Happy Birthday, André-Marie Ampère

January 20, 2015

On this day, the French physicist and mathematician André-Marie Ampère was born in Lyon, France. Recognized as a founder of electrodynamics — or what is today known as electromagnetism — Ampère helped establish a theory defining the relationship between electricity and magnetism. We continue to celebrate the importance of his discovery in creating the groundwork for future developments in both of these fields.

Who Was André-Marie Ampère?

On January 20, 1775, Jean Jacques Ampère and his wife Jeanne Antoinette Desutières-Sarcey Ampère welcomed their second child: André-Marie Ampère. Ampère’s father was a prosperous businessman who valued the idea of “education direct from nature” and his mother was noted as a devout Catholic woman.

As a child, Ampère quickly developed a passion for learning, particularly within the fields of mathematics and geometry. With access to his father’s library, he began teaching himself advanced mathematical books by the age of 12. One obstacle he encountered amidst these available texts was that many were written in Latin. This prompted Ampère to begin taking Latin lessons, which enabled him to learn the language in just a few weeks.

An image of André-Marie Ampère.
André-Marie Ampère.

During the French Revolution, tragedy struck Ampère’s family after political disagreements resulted in the arrest and execution of his father, who had been required to become a justice of peace by the new revolutionary government. The death was a devastating loss for Ampère, who halted his studies for several months before meeting his future wife, Julie Carron. At this time, Ampère began working as a mathematics tutor and later became an appointed professor of chemistry and physics at Bourg École Centrale.

The death of his wife in 1803 led Ampère to move to Paris, where shortly after he accepted a tutoring post at École Polytechnique. He became a professor of mathematics at the school in 1809 — a position that he held for nearly 20 years. During this time, Ampère also taught philosophy and astronomy courses at the University of Paris.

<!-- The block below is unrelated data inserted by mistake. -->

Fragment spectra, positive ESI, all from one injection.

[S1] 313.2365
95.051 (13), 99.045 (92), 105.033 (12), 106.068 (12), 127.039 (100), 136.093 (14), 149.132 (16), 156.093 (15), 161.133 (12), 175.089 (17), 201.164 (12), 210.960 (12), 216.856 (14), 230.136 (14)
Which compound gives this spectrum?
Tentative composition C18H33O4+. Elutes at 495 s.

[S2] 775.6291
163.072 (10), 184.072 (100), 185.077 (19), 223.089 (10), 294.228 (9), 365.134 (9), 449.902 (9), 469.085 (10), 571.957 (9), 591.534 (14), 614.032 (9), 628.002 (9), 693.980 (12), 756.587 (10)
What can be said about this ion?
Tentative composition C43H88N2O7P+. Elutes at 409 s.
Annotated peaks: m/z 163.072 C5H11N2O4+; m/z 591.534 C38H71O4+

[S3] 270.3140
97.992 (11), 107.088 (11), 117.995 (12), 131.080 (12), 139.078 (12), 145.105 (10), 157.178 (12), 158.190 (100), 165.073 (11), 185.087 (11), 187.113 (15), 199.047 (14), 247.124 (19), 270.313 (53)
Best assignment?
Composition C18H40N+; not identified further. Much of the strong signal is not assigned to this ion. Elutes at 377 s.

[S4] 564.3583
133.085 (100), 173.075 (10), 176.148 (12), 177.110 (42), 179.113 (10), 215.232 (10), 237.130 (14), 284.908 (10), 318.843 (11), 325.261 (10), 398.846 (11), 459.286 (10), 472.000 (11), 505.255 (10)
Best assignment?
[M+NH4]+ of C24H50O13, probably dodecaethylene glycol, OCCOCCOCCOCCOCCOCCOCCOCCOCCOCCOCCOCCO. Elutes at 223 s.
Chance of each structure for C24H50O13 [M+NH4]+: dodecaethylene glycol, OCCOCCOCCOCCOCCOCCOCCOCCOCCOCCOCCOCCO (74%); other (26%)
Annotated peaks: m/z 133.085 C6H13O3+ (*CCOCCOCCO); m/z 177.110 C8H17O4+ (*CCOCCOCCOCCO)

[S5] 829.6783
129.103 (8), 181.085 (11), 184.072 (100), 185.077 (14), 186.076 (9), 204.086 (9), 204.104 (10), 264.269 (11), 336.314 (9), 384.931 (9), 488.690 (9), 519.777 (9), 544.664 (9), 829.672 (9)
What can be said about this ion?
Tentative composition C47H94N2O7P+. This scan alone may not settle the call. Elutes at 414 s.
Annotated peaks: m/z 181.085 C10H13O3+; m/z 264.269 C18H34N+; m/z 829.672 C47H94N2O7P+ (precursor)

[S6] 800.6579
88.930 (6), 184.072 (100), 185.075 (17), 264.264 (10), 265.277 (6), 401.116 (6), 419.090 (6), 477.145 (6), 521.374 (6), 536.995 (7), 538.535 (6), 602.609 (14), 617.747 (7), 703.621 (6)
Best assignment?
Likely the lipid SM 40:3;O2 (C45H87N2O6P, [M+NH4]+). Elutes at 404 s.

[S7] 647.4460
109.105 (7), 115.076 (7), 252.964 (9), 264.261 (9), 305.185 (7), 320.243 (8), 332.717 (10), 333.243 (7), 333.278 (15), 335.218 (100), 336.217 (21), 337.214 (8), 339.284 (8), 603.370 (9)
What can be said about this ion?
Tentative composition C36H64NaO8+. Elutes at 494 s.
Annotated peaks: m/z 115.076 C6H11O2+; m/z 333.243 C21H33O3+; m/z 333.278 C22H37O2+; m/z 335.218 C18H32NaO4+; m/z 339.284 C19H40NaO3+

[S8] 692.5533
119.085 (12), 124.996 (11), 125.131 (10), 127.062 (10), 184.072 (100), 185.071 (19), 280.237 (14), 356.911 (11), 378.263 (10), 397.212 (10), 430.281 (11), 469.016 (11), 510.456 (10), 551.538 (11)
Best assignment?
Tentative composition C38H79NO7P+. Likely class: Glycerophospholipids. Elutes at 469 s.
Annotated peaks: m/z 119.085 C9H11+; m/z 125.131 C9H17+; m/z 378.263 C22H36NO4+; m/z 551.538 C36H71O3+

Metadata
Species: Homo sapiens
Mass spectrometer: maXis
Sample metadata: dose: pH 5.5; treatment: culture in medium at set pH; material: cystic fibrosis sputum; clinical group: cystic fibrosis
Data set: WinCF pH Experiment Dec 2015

The Foundations of Electromagnetism

In 1820, during a meeting of the French Academy of Sciences, Ampère and other members were introduced to the groundbreaking finding from Hans Oersted’s experiments. Oersted discovered that a magnetic needle was deflected by an electric current that was adjacent to the needle. Driven by his innate interest in learning, Ampère sought to establish a theory that could explain how electricity and magnetism interacted with one another.

His experiments highlighted the attraction that occurs between two parallel current-carrying wires when the direction of the currents is the same; when the direction is opposite, the two wires repel one another. With these results, Ampère helped to lay the foundations for electrodynamics, or what we refer to today as electromagnetism.

In generalizing his results, Ampère also developed the principle known as Ampère’s law, which relates a magnetic field to its electric current source. The law states that the mutual action of two lengths of current-carrying wire is in direct proportion with the lengths of the wire and the currents’ intensities. This same principle was also applied to magnetism.

Notable Honors

Ampère’s influential contributions in the field of electromagnetism prompted his election as a Foreign Member of the Royal Society in 1827. The following year, he was elected a foreign member of the Royal Swedish Academy of Science. To honor Ampere’s role as a founder of electrodynamics, the standard (SI) unit of electric current, the ampere, was named after him.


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